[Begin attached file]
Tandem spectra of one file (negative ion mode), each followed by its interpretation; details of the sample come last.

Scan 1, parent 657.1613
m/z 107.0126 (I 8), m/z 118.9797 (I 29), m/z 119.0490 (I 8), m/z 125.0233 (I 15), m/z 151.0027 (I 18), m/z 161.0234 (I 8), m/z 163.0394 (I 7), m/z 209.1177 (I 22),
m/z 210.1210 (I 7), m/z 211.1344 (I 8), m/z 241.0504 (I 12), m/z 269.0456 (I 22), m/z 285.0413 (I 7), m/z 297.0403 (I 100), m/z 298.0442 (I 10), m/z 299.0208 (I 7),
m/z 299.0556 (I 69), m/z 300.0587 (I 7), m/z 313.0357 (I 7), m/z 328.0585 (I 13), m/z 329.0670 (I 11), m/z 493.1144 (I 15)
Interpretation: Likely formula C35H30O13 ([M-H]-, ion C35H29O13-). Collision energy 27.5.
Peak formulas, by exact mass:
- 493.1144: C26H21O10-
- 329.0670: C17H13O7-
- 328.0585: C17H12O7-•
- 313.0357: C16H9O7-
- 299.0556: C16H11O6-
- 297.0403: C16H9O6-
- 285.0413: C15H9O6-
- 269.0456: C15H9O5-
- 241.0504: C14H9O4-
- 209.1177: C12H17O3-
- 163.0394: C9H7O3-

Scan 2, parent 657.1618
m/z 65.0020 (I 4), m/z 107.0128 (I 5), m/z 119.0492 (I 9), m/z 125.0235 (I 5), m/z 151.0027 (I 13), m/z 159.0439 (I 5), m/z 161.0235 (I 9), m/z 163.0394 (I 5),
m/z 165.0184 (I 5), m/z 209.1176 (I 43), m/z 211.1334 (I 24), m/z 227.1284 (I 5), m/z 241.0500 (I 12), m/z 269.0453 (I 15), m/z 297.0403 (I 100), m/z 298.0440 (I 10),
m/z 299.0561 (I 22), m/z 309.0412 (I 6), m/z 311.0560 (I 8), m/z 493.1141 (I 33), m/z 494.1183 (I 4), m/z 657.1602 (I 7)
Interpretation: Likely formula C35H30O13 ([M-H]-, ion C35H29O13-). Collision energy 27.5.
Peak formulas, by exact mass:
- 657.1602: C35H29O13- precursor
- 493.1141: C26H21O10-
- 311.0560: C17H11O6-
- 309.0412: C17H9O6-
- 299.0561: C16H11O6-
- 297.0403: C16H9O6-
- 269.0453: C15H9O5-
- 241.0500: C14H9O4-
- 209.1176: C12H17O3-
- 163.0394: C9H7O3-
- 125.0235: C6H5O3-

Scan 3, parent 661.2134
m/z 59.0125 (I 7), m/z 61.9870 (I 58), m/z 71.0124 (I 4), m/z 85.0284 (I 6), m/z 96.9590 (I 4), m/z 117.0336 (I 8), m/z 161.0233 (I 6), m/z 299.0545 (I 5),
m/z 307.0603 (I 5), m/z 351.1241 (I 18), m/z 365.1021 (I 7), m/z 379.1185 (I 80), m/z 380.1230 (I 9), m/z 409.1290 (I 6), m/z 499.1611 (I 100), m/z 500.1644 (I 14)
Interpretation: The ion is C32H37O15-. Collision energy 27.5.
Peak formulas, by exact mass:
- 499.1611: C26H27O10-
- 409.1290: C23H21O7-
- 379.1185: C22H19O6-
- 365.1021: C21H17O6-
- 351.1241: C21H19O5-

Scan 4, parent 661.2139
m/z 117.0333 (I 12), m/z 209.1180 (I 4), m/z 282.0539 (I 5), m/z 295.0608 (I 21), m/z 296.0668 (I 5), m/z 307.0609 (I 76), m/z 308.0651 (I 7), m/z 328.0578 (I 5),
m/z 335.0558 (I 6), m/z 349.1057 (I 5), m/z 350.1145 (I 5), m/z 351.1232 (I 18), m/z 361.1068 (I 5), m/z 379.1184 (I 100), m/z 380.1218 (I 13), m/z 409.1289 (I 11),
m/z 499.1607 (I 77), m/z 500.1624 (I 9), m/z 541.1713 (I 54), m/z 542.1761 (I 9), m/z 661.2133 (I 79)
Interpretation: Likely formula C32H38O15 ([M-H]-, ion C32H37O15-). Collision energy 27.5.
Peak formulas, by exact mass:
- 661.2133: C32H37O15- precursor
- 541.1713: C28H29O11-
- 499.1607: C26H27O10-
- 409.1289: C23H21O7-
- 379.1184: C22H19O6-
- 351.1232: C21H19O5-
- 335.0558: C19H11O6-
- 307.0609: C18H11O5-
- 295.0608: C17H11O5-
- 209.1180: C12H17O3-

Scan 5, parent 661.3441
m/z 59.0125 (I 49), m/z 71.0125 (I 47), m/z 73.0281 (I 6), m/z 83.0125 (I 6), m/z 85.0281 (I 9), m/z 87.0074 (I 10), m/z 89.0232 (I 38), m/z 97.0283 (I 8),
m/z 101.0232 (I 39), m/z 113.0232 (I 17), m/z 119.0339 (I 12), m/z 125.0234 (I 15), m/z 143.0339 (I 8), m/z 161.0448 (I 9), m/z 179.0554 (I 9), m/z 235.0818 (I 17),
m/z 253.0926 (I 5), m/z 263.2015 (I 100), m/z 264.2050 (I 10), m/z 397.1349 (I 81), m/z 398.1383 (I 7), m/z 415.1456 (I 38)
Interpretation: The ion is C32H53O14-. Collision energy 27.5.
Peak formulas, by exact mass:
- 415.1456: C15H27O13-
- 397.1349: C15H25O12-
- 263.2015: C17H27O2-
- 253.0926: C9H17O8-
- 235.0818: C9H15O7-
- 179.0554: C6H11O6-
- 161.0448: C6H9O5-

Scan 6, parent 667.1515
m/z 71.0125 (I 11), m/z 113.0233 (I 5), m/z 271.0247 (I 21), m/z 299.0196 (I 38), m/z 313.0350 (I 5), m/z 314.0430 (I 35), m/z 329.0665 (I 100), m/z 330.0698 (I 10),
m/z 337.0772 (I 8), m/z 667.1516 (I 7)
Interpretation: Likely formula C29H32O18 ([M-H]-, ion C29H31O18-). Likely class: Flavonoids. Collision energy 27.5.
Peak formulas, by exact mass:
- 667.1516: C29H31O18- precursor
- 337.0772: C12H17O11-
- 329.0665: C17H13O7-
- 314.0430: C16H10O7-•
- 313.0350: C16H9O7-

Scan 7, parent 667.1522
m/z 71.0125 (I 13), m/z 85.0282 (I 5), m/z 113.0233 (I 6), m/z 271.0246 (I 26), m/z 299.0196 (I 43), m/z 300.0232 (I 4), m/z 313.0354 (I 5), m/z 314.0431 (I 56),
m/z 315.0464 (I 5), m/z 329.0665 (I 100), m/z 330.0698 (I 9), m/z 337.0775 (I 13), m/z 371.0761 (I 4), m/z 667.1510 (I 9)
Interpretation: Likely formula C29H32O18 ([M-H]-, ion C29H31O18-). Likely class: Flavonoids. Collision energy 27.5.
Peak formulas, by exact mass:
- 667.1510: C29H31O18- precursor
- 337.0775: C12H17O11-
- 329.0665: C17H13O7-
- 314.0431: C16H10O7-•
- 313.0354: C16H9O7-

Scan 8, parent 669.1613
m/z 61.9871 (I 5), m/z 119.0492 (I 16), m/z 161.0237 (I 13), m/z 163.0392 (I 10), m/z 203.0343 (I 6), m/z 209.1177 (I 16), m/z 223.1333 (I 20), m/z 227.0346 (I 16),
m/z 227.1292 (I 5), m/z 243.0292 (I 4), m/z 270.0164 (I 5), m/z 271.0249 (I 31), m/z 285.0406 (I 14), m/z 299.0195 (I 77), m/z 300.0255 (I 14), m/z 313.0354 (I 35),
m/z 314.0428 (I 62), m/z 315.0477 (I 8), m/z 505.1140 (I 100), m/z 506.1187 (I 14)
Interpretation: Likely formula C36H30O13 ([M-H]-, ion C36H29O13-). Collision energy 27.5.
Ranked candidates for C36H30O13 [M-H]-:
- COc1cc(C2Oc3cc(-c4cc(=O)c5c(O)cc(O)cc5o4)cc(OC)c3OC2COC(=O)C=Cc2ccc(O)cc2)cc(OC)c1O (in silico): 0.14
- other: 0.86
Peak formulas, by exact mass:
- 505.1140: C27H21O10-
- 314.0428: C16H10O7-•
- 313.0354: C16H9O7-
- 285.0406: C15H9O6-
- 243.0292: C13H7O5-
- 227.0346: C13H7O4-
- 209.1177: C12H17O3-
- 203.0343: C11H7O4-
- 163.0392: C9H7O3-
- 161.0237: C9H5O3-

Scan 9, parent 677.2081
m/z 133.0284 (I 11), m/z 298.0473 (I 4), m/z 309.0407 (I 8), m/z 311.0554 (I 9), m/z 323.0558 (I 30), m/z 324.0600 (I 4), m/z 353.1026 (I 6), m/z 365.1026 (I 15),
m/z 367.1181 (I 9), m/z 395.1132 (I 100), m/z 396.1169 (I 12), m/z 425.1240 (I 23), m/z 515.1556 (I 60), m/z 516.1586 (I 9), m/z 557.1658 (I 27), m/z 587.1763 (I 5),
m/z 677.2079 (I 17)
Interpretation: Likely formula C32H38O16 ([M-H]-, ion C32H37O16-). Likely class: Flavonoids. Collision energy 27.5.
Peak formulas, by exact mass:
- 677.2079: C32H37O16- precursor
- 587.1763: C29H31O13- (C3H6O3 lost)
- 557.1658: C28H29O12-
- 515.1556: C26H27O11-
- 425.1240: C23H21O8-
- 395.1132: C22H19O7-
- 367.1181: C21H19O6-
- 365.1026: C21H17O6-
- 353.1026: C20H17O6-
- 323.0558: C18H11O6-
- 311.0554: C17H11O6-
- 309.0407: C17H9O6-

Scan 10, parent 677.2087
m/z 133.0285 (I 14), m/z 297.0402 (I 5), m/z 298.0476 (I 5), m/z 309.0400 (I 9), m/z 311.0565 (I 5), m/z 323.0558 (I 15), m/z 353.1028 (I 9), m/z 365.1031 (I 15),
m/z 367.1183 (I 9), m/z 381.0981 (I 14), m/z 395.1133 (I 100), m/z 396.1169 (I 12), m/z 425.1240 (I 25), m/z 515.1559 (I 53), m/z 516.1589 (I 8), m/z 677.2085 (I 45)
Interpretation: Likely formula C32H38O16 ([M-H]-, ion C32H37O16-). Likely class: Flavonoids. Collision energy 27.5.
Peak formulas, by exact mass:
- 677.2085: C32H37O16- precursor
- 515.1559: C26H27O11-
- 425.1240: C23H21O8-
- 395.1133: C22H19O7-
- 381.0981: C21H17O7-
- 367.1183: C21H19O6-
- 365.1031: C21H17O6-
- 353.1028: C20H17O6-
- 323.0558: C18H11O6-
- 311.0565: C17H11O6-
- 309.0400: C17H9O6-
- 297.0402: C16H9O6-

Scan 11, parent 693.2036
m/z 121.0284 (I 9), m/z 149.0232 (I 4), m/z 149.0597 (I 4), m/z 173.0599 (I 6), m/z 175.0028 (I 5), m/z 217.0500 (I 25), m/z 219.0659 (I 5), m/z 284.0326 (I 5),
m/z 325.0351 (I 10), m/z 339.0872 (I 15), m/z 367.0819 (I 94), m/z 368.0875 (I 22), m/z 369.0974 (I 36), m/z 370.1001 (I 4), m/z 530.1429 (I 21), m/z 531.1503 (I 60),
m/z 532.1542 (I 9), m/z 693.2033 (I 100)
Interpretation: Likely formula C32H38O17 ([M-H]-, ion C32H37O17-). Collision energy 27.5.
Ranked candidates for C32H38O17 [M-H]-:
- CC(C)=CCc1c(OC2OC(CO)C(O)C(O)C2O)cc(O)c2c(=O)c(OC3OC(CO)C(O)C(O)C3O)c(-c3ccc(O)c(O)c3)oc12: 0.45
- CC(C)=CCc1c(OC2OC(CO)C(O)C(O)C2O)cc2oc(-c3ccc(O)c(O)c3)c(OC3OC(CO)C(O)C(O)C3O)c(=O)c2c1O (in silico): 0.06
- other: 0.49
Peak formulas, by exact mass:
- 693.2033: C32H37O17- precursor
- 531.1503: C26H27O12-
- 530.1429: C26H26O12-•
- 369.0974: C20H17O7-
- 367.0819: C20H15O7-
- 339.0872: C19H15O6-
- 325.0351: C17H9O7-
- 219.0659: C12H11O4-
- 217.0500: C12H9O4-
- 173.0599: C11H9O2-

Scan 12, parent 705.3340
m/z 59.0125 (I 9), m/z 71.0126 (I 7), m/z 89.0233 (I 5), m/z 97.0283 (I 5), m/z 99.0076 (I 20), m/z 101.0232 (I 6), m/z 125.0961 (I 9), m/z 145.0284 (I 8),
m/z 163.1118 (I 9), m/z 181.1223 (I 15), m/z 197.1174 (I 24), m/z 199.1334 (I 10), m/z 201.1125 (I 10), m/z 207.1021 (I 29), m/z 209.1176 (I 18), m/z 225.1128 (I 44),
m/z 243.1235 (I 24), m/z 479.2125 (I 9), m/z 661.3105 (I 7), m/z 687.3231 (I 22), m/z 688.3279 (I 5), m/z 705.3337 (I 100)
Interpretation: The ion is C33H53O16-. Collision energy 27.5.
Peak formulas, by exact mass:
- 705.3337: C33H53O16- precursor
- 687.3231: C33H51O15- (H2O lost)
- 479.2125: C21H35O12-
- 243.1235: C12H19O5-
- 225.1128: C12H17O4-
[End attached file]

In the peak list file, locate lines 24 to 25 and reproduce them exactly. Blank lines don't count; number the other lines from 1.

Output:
Peak formulas, by exact mass:
- 657.1602: C35H29O13- precursor